• This led to the six-year-long Assam movement from 1979 to 1985, for deporting illegal migrants.
  • The All Assam Students’ Union (AASU) led the movement that demanded the updating of the NRC and the deportation of all illegal migrants who had entered Assam after 1951.
  • The movement culminated in the signing of the Assam Accord in 1985.
  • It set March 25, 1971, as the cut-off date for the deportation of illegal migrants.
  • Since the cut-off date prescribed under articles 5 and 6 of the Constitution was July 19, 1949 – to give force to the new date, an amendment was made to the Citizenship Act, 1955, and a new section was introduced.
  • It was made applicable only to Assam.
  • There had been intermittent demands from AASU and other organisations in Assam for updating the NRC, an Assam based NGO filed a petition at the Supreme Court.
  • In December 2014, a division bench of the apex court ordered that the NRC be updated in a time-bound manner.
  • The NRC of 1951 and the Electoral Roll of 1971 (up to midnight of 24 March 1971) are together called Legacy Data. Persons and their descendants whose names appeared in these documents are certified as Indian citizens.

About the recent developments in implementation of NRC in Assam

  • The exercise was a culmination of the Assam Accord of 1985 signed between the Centre and the All Assam Students’ Union (AASU) and the All Assam Gana Sangram Parishad (AAGSP) for detection, disenfranchisement and deportation of foreigners.
  • In the letter, the joint director asked the Assam government to assess the software used for managing the register and discontinue the ones not required.
  • The Assam government has rejected the NRC in its current form and demanded re-verification of 30% names included in the NRC in areas bordering Bangladesh and 10% in remaining State.

-Source: The Hindu


Activists in Karnataka on Child Marriages in Lockdown

Context:

Some activists and organisations of Karnataka have raised the issue of increased child marriages in Lockdown with the Ministry of Women and Child Development.

According to a report published in December 2020 by ChildLine India, the pandemic and the subsequent lockdown have proved to be new drivers of child marriages in rural Madhya Pradesh.

Relevance:

GS-II: Social Justice (Issues related to women and children, Government Initiatives and Schemes), GS-I: Indian Society

Dimensions of the Article:

  1. How prevalent is underage marriage?
  2. Significance of Child-marriage in India
  3. Why is child-marriage is so prevalent?
  4. Why are there Increased Child Marriages during Lockdowns?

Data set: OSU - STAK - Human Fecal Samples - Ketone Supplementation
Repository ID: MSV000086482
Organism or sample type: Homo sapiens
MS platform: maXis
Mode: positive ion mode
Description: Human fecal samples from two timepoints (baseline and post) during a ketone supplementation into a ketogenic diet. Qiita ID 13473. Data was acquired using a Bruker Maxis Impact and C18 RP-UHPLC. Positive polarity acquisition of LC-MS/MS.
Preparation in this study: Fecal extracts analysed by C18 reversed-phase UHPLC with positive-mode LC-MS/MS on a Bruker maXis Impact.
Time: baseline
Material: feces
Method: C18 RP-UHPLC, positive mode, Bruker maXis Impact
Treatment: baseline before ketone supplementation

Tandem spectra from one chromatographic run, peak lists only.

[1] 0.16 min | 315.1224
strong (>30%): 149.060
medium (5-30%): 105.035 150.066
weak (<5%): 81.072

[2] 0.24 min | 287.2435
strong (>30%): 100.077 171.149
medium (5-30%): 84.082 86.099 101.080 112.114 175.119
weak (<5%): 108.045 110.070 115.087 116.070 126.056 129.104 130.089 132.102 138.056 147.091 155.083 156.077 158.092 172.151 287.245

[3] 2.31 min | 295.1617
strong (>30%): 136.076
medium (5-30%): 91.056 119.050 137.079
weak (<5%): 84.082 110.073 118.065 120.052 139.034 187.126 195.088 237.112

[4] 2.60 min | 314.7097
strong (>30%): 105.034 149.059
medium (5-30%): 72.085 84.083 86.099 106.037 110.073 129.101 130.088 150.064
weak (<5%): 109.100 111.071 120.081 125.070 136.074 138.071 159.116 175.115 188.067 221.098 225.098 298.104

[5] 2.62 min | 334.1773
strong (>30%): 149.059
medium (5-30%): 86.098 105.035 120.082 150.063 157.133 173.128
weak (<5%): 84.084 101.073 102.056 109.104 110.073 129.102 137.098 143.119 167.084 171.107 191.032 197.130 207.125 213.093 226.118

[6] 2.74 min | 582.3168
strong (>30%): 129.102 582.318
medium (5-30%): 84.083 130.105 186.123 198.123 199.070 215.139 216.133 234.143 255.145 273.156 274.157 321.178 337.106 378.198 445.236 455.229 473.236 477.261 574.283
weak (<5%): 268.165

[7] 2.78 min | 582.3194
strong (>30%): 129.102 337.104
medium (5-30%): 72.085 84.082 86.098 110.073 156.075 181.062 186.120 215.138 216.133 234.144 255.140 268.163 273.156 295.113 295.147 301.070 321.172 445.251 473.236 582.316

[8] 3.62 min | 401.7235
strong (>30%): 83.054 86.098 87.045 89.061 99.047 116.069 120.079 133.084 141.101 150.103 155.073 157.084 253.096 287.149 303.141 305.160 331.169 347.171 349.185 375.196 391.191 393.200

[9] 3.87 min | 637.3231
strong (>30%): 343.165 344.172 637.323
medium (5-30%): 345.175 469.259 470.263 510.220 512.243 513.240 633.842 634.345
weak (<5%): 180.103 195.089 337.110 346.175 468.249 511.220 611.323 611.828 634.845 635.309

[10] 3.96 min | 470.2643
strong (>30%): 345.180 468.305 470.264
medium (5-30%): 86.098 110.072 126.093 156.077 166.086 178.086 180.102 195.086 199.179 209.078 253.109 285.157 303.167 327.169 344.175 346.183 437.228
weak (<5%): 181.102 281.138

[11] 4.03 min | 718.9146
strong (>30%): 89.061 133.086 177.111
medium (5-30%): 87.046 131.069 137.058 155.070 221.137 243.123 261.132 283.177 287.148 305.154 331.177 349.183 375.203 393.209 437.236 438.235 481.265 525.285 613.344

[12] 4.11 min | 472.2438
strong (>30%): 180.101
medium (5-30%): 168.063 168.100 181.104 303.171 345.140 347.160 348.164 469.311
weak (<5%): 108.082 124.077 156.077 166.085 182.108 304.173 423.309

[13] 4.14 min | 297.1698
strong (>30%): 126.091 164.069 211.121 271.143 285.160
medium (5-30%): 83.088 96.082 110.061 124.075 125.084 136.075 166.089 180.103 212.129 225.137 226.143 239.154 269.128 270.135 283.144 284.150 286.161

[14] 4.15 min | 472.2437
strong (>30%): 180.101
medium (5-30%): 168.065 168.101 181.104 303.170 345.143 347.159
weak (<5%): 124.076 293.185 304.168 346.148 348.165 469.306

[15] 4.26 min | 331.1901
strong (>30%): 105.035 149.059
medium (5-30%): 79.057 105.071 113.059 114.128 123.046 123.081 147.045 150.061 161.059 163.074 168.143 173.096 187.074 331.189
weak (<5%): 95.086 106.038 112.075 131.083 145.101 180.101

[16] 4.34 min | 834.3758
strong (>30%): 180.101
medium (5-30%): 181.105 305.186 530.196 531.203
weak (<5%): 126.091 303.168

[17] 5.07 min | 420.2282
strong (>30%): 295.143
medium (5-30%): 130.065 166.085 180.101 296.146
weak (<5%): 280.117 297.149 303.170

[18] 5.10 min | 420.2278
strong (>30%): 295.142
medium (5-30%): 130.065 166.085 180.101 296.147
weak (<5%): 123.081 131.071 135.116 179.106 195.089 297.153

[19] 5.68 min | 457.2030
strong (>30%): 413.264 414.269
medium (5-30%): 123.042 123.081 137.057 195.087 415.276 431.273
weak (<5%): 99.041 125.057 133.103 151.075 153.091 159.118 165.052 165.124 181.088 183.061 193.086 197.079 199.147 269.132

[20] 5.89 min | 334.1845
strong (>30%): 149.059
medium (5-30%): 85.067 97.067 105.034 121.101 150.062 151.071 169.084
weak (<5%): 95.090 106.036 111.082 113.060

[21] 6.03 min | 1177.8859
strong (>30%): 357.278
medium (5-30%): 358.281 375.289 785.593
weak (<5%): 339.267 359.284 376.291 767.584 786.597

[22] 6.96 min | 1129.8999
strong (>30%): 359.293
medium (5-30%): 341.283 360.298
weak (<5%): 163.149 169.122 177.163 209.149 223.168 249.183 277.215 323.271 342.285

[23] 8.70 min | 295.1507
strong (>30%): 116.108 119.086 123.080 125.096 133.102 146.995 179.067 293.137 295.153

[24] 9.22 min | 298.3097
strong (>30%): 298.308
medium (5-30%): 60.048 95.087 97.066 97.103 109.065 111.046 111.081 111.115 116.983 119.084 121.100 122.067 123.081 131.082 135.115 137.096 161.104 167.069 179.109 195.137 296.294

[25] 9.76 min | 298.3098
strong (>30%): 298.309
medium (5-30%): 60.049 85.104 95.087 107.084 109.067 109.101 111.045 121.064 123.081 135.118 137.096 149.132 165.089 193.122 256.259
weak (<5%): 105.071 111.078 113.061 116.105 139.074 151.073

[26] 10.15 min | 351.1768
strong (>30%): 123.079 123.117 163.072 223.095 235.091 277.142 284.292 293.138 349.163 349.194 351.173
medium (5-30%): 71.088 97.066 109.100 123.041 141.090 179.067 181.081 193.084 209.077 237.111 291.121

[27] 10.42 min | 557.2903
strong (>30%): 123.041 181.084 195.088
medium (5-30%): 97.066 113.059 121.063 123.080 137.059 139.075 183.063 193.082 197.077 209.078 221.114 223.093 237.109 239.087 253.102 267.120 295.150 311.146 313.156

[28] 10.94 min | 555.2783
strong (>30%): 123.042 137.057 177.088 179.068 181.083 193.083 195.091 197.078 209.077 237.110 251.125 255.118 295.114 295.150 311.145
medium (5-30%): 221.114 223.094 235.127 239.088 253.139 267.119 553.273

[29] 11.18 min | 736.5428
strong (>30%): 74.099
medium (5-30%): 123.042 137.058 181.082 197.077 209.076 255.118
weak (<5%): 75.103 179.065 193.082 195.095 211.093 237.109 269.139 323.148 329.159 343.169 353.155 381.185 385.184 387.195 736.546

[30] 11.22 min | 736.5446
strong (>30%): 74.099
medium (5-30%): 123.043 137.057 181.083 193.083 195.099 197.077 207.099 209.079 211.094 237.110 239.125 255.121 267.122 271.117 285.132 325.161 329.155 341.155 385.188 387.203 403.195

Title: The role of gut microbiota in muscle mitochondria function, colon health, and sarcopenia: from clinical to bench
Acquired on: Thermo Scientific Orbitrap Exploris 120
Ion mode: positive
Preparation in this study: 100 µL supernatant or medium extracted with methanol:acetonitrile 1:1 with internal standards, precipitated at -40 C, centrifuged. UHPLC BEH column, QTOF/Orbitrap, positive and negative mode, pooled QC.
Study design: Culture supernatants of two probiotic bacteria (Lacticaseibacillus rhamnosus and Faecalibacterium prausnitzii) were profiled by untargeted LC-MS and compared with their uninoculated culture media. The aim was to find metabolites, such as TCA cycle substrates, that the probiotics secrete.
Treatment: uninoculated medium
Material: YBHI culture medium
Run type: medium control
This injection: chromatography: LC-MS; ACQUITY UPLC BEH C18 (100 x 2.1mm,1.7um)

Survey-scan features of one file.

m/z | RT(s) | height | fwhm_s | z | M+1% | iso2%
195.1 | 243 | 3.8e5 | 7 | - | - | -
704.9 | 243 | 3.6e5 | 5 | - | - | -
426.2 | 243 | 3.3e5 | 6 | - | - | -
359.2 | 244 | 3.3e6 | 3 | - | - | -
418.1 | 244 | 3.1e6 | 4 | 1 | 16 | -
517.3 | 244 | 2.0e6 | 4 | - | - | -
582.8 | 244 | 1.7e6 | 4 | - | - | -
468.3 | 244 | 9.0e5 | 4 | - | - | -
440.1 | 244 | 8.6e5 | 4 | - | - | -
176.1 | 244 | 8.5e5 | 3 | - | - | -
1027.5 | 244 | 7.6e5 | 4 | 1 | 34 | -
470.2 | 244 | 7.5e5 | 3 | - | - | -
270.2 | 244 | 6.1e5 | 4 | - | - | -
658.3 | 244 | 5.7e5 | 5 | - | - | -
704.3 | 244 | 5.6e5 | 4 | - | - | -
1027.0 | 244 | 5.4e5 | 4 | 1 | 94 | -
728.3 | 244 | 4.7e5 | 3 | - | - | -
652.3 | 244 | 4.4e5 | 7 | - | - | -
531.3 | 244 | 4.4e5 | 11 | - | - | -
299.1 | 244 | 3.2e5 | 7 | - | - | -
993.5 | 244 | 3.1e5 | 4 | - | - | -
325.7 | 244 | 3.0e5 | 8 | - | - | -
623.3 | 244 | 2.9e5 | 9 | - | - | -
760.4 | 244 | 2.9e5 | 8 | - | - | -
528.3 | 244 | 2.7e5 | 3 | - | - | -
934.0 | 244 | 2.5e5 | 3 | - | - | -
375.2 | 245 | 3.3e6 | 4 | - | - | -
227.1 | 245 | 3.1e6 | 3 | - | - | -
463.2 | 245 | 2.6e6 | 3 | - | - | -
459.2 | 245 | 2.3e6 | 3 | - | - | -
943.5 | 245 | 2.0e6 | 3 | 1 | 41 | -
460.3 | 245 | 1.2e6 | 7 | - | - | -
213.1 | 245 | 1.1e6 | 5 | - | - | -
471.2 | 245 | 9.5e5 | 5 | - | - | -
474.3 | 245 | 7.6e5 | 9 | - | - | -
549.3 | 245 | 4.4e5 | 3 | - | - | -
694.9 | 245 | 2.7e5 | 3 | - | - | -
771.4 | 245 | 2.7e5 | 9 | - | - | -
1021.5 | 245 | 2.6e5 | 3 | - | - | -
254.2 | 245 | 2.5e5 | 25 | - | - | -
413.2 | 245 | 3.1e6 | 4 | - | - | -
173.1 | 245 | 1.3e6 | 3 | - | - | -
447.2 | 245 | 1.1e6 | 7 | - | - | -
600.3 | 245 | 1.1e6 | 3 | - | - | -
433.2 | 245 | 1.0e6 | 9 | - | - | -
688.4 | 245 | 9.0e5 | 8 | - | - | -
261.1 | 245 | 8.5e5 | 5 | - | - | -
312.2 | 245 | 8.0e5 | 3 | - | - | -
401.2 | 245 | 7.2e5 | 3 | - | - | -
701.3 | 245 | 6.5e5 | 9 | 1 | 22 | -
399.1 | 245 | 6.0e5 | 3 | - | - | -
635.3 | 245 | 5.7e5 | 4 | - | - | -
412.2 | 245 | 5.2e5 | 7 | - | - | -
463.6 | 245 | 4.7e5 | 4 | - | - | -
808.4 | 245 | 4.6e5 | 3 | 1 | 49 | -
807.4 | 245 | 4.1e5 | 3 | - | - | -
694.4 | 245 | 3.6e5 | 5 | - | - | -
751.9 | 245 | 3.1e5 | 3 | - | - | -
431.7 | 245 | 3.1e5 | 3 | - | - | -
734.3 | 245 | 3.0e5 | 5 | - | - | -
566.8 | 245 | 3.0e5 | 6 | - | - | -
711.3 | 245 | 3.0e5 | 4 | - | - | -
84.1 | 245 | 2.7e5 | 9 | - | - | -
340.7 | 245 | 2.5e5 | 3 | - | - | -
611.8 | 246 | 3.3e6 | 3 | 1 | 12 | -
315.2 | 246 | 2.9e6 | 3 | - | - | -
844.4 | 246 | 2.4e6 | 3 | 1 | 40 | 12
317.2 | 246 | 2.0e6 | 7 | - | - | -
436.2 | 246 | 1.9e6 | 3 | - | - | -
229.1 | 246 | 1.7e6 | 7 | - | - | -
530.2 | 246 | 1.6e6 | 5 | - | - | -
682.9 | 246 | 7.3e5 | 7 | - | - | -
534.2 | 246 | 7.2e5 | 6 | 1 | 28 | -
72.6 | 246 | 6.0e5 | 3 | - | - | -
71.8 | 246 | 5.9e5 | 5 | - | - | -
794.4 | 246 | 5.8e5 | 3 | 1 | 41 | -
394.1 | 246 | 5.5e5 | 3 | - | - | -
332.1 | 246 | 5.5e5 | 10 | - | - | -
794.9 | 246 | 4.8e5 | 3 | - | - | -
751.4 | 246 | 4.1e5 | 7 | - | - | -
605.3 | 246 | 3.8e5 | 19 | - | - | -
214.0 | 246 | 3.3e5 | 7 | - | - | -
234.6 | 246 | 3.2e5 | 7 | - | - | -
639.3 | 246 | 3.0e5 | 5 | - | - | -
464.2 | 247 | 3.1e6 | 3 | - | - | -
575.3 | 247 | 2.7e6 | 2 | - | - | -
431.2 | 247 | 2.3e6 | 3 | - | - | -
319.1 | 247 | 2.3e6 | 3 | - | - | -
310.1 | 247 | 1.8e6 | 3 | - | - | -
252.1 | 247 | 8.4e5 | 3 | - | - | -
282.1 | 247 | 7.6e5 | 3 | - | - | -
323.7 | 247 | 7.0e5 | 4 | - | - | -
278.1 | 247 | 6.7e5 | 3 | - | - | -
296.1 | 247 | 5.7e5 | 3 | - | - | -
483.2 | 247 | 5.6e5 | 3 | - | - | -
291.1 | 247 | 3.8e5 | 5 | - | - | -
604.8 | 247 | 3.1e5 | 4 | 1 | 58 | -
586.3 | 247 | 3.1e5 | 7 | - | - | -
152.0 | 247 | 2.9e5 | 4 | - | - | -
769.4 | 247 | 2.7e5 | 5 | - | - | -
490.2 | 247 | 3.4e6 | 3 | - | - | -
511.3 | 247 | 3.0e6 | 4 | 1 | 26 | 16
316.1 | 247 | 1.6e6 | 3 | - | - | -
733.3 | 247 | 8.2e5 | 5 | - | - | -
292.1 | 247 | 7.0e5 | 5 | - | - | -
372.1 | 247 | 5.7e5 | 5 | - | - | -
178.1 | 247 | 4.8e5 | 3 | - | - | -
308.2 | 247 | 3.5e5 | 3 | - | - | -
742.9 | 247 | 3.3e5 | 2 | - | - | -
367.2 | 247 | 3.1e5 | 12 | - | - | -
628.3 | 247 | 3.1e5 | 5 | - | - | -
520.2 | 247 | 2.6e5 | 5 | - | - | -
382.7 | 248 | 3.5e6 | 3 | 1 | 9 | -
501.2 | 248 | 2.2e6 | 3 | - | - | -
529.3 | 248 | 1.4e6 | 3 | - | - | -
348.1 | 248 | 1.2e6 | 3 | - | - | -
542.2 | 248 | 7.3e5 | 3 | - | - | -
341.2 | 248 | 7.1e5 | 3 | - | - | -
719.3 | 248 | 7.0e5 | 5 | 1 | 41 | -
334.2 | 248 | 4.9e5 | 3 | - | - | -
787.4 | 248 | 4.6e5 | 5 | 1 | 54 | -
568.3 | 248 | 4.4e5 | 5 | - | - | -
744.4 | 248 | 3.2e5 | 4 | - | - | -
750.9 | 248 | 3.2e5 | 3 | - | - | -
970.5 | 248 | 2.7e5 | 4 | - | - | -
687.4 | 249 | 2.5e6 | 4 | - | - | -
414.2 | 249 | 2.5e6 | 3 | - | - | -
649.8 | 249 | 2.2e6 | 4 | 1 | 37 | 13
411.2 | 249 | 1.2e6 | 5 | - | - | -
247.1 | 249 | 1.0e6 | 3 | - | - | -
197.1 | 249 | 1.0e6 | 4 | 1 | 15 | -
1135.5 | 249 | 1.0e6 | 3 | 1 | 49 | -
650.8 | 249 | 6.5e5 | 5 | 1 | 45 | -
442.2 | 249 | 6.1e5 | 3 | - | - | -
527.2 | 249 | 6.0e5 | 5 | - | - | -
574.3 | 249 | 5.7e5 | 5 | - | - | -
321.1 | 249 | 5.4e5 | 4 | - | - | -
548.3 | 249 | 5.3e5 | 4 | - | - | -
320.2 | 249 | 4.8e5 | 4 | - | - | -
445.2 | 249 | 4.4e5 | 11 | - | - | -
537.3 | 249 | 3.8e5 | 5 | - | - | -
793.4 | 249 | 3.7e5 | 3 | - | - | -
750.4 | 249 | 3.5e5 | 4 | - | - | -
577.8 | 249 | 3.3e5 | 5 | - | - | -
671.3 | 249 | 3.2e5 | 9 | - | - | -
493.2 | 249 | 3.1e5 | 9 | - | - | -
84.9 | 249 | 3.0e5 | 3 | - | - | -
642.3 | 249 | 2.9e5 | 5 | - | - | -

How prevalent is underage marriage?

  • In India, Child-marriage is the marriage of a girl or boy before the age of 18 and refers to both formal marriages and informal unions in which children under the age of 18 live with a partner as if married.
  • Data show that the majority of women in India marry after the age of 21.
  • Although, the mean age of women at marriage is 22.1 years, and more than 21 in all states- this does not mean that child marriages have disappeared.
  • The latest National Family Health Survey (NFHS-4) found that about 26.8% of women aged 20-24 were married before adulthood (age 18).
  • United Nations Children’s Fund (UNICEF) estimates suggest that each year, at least 1.5 million girls under 18 get married in India, which makes it home to the largest number of child brides in the world – accounting for a third of the global total.
  • Recent study by The Lancet shows that up to 2.5 million more girls (below the age of 18) around the world are at risk of marriage in the next 5 years because of the Covid-19 pandemic.

Significance of Child-marriage in India

  • Child Marriage contributes to larger families and in turn, population growth. This delays the demographic dividend that would have come from reduced fertility and investment in education.
  • Children married at a young age do not understand the responsibilities of marriage. This results in a lack of understanding among family members. Hence, disturbs the institution of the family.
  • It negatively influences children’s rights to education, health and protection as a girl who is married as a child is more likely to be out of school and not earn money and contribute to the community.
  • A girl married at such a young age is more likely to experience domestic violence and become infected with HIV/AIDS and also there are more chances of her dying due to complications during pregnancy and childbirth.

Why is child-marriage is so prevalent?

The primary reasons for Child-marriage are:

  1. Poverty,
  2. Political and financial reasons,
  3. Lack of education,
  4. Patriarchy
  5. Gender inequalities, etc.
  • Some parents consider the age period of 15-18 as unproductive, especially for girls, so they start finding a match for their child during this age period.
  • Law and Order are still not able to provide a secure environment for the girls in adolescent age, so some parents get their girl child married at a young age.
  • The Right To Education Act makes education free and compulsory up to the age of 14 only – pointing towards inadequacy in the compulsory norm.

Why are there Increased Child Marriages during Lockdowns?

  • Earlier, when child marriages happened at wedding halls, temples, etc, there were people who would alert the relevant authorities or activists who would be able to reach on time to stop it. But now, with marriages happening at homes, we may get fewer alerts and our going there could be treated as trespass.
  • Economic pressures due to the pandemic have pushed poor parents to marry off girls early.
  • With no schools, safety of children, particularly girls, was a major reason for increase in violence against children and child marriages.

-Source: The Hindu